GSC is a not-for-profit benefits carrier that has offered a prepaid health care plan to the undergraduate student body at the U of O since 2010, with the SFUO as the plan’s sponsor.

On April 25, the UOSU filed a statement of claim against GSC in a separate proceeding, laying claim to reserve funds in the health care plan that totalled approximately $1.43 million as of Aug. 31, 2018.

The UOSU says the reserve funds should represent a trust for the benefit of U of O students.

“We maintain that the SFUO held those funds in trust, and therefore the reserve fund belongs to the students of the U of O rather than to the SFUO,” UOSU advocacy commissioner Sam Schroeder said in an emailed statement Thursday. “Money that students paid into their health and dental plan should be used to ensure the stability of their health plan, rather than being used to pay off the SFUO’s debts.”

But according to Arlette, “the benefit plan reserves issue concerns the entitlement of the SFUO to the cash reserves remaining (if any) in the benefit plan now that the plan sponsored by the SFUO has terminated.”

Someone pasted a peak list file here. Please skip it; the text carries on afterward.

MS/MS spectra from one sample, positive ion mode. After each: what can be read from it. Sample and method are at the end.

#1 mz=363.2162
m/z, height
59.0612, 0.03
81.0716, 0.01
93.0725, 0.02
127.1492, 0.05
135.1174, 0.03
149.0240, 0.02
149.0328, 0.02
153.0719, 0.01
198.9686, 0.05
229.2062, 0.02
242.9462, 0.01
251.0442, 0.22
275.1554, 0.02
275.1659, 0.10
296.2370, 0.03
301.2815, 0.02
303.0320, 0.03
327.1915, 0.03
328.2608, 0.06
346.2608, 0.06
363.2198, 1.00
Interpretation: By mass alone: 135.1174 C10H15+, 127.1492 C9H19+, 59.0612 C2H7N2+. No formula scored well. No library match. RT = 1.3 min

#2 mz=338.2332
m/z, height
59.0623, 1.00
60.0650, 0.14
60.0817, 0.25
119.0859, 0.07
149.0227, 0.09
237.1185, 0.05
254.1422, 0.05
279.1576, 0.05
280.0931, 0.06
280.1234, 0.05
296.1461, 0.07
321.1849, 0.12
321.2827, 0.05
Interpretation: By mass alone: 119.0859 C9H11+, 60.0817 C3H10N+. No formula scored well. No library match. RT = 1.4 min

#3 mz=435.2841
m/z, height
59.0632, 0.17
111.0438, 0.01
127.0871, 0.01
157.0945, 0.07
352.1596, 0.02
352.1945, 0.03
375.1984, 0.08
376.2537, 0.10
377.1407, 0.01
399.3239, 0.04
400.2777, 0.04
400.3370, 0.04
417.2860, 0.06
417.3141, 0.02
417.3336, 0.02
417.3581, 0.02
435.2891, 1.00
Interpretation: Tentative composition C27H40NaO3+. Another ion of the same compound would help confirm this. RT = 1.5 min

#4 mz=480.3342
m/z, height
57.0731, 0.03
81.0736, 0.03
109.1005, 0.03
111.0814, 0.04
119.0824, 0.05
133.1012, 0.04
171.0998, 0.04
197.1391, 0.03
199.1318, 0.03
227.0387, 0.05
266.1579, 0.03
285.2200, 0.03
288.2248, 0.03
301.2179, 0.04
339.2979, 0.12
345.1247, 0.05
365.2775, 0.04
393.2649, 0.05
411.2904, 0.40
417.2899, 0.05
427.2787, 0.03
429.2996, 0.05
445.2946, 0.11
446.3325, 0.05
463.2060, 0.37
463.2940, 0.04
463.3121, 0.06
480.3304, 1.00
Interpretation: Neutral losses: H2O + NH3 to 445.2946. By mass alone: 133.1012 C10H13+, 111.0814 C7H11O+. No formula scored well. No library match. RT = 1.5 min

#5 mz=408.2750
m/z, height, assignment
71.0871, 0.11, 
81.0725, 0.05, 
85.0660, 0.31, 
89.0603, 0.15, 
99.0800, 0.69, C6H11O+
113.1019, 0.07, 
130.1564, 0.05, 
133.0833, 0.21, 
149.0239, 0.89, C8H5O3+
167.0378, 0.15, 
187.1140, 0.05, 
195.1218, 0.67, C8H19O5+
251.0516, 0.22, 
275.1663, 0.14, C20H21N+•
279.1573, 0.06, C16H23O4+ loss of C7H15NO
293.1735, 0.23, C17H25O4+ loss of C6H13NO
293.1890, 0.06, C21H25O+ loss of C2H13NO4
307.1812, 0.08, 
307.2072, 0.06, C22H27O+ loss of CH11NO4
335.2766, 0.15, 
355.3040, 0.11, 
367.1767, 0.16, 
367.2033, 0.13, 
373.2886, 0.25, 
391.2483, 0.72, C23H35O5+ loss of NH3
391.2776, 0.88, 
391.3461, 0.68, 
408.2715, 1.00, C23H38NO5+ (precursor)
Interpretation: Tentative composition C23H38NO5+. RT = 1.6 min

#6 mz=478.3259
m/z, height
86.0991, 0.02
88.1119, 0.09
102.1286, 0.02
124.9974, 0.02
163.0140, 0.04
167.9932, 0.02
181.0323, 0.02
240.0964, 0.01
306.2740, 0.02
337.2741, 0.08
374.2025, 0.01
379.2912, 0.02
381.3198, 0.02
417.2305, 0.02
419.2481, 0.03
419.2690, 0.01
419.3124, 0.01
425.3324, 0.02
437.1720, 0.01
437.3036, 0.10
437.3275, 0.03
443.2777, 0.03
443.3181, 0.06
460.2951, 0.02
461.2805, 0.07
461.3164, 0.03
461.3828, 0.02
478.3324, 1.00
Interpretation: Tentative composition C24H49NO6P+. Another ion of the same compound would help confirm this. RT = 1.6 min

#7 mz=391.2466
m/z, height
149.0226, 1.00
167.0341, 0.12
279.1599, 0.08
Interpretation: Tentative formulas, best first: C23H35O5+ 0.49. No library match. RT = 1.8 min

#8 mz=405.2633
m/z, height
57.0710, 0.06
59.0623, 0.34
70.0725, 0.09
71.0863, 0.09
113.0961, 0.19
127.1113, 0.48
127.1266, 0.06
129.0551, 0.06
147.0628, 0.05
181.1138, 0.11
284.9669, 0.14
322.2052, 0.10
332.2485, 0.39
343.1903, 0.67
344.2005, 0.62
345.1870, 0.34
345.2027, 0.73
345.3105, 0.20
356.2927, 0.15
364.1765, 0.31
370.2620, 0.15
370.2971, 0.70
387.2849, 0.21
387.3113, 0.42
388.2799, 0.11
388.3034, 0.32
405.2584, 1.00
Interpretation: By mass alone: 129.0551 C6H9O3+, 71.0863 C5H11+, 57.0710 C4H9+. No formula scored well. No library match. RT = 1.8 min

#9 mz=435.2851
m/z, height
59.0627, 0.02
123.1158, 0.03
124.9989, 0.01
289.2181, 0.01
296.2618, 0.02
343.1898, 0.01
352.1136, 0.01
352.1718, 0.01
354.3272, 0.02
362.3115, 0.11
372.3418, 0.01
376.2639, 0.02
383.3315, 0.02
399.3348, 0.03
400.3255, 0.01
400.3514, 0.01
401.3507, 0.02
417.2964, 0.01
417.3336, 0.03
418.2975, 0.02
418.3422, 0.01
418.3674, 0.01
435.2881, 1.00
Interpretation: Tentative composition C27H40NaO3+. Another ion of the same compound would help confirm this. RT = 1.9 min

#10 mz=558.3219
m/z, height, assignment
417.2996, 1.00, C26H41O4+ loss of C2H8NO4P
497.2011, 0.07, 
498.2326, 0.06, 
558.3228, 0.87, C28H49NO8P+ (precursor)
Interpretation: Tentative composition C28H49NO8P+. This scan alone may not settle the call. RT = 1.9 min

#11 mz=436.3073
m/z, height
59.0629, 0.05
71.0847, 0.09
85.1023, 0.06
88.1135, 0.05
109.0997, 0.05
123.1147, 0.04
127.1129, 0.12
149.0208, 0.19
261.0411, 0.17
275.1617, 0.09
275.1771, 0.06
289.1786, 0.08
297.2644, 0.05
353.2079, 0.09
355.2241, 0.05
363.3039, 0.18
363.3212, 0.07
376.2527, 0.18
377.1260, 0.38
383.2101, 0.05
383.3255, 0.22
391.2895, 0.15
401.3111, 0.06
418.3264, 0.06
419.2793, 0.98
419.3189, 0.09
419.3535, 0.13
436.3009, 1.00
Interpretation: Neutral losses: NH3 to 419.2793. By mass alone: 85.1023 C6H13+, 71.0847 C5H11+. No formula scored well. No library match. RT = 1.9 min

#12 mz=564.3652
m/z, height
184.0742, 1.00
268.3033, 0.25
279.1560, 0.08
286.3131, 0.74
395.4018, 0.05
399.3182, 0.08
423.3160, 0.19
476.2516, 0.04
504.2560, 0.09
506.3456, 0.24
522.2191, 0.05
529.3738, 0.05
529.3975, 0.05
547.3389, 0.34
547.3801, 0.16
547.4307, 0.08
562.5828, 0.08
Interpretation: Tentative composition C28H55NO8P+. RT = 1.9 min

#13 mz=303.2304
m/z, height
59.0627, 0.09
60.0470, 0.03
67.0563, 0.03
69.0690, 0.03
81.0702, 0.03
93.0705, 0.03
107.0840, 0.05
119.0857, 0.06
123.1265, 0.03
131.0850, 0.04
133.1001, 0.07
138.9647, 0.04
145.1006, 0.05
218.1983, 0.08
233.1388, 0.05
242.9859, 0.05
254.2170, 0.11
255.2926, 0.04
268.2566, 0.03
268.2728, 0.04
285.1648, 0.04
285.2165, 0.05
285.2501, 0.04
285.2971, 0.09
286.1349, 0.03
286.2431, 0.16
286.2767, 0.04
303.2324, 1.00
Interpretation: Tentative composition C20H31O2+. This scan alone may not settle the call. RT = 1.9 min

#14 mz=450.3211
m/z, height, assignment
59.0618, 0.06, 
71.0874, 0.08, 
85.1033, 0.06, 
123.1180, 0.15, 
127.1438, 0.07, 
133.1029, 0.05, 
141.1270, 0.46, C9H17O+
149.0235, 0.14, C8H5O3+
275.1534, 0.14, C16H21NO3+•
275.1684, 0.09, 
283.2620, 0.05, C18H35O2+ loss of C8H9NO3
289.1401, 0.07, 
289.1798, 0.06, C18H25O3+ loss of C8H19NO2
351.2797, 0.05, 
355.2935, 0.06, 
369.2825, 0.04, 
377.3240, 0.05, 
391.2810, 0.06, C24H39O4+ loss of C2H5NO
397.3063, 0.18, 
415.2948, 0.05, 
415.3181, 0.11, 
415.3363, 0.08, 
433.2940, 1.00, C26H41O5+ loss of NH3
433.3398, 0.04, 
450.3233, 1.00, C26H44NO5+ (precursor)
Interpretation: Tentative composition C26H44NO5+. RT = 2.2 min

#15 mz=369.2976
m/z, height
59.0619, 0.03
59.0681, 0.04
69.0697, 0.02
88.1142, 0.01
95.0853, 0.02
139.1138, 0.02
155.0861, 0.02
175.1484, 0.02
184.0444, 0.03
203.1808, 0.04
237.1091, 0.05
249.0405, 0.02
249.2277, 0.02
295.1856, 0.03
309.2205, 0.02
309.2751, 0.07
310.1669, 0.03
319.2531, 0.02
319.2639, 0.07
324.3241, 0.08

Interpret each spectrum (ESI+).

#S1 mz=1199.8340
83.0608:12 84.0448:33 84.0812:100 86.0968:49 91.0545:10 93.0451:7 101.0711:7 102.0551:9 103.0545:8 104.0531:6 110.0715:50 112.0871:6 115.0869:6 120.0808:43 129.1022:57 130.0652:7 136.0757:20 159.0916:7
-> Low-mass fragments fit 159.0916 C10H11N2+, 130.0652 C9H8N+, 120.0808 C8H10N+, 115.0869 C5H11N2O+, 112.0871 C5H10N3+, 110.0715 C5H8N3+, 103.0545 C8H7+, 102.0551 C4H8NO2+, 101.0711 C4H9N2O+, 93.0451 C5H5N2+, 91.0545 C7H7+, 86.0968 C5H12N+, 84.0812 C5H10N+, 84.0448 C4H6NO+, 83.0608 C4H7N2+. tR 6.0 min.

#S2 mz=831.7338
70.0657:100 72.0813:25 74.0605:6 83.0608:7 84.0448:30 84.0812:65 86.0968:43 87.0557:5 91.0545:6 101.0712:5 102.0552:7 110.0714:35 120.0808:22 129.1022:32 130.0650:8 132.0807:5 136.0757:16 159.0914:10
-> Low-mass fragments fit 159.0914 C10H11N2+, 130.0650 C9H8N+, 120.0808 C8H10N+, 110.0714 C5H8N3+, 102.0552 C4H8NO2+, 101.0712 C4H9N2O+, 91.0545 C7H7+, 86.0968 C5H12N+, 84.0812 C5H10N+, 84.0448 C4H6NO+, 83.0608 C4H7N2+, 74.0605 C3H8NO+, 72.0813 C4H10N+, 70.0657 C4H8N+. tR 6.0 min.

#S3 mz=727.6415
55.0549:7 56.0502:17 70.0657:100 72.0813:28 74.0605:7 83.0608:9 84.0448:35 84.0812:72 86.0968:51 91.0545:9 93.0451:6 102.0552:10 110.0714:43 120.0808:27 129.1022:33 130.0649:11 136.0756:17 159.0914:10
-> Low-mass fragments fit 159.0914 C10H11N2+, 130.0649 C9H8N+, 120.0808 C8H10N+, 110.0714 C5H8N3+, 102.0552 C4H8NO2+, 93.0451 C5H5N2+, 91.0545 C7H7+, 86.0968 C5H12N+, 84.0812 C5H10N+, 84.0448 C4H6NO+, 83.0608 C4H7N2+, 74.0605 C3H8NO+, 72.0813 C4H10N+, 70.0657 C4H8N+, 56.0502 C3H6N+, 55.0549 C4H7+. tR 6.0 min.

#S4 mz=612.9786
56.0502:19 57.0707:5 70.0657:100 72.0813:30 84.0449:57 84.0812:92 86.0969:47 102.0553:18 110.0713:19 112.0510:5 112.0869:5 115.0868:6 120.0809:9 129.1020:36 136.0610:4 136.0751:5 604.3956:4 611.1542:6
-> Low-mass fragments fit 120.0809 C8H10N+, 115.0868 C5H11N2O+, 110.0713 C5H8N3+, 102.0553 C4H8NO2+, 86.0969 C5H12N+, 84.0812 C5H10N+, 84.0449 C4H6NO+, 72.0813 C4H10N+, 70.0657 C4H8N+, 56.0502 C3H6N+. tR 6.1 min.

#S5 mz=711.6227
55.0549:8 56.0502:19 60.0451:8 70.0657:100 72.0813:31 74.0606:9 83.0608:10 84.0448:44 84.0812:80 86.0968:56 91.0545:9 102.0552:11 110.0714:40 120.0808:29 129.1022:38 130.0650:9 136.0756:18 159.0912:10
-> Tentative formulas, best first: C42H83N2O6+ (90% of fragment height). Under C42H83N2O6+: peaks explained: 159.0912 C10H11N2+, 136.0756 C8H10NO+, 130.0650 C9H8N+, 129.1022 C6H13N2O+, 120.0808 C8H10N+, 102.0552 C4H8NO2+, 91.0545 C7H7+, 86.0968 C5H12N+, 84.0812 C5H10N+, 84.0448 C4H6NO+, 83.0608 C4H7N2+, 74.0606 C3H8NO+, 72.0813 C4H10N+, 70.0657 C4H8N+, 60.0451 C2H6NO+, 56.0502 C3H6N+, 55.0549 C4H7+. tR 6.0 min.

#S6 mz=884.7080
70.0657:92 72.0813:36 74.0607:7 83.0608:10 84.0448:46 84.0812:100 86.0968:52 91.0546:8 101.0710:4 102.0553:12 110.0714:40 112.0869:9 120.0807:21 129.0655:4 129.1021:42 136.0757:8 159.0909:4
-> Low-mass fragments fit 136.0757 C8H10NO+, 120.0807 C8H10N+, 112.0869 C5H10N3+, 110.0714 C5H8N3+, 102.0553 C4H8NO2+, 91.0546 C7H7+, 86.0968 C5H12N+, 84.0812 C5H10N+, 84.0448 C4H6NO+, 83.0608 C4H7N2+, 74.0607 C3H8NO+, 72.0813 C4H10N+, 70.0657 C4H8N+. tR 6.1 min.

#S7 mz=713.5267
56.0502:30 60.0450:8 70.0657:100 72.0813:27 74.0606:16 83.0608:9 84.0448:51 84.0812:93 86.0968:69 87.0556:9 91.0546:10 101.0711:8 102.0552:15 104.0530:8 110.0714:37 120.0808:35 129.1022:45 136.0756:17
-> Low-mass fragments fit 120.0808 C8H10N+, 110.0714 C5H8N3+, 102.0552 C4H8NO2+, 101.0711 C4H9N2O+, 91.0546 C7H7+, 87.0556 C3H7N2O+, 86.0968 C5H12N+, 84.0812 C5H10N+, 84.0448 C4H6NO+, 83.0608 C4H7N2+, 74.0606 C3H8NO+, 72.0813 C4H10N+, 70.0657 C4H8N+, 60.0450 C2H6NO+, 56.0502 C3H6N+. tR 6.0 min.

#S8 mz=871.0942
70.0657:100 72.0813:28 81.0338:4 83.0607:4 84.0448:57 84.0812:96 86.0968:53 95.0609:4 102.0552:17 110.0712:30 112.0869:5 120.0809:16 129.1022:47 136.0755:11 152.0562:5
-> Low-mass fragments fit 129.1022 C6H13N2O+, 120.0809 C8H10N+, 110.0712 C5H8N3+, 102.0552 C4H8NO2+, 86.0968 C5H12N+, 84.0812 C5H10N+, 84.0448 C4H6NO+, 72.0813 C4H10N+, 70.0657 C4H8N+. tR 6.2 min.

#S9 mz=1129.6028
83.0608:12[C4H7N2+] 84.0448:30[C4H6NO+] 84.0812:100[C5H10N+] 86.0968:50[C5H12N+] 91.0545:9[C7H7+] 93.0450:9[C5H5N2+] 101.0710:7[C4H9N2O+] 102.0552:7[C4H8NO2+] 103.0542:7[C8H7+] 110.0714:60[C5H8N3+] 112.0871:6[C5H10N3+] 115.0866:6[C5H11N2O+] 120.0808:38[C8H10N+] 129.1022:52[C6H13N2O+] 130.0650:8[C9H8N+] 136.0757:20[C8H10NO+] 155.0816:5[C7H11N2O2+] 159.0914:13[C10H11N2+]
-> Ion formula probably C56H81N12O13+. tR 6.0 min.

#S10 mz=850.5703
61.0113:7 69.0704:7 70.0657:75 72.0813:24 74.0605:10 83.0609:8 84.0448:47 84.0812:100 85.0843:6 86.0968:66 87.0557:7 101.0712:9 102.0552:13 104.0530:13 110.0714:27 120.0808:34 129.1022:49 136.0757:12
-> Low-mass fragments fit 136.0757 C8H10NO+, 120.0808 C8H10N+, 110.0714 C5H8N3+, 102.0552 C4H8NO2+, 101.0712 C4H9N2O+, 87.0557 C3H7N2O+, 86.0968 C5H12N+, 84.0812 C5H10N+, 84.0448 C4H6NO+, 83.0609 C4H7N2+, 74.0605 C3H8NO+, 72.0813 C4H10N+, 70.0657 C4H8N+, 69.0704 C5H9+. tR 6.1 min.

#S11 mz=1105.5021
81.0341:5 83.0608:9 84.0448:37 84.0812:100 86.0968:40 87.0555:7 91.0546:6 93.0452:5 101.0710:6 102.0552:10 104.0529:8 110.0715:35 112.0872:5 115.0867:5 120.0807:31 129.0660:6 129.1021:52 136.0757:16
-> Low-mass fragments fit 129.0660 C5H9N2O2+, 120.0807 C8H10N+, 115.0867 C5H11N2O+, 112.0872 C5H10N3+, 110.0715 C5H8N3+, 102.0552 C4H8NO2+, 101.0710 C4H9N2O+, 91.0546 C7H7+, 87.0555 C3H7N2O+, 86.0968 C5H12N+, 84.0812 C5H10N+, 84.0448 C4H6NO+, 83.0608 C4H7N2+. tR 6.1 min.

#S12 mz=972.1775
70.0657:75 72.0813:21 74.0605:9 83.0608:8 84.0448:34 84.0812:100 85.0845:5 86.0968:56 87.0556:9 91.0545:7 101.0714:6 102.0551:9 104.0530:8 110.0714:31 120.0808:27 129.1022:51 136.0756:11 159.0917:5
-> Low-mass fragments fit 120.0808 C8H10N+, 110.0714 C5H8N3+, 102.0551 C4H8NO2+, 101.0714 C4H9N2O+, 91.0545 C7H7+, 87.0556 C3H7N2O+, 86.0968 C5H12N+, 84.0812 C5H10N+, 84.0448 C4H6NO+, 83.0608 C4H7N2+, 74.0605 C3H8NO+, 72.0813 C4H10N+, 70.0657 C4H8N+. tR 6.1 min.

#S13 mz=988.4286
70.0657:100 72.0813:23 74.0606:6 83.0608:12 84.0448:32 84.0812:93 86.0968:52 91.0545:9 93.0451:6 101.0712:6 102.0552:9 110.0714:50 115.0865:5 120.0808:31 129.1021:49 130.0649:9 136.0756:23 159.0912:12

These reserve funds are made up of about $408,000 in a claims fluctuation reserve and just over $1.022 million in a surplus account reserve. 

In their statement of claim, the UOSU proposed an order that “any deficits in revenue incurred in the Green Shield Canada Group Benefit plan during the 2018-19 and 2019-20 benefit period be paid from reserve funds held by Green Shield.”

In the first court report, it’s made clear that the issue of the GSC reserves will be resolved after PwC’s claims process is complete.

What’s next?

The UOSU and PwC are set to meet on Nov. 4 for mediation in an attempt to resolve the health care reserves issue, according to an email from PwC’s legal counsel attached to the fourth report dated Sept. 13.

The fourth report adds PwC and the UOSU have set a court date with a bilingual judge for Jan. 31, 2020 to litigate the issue if mediation is not successful.

This article will be updated as new information becomes available. If you are a claimant and would like to share more information, email

Editor’s note (19/09/19, 4:42 p.m.): Updated to include comment from UOSU advocacy commissioner Sam Schroeder.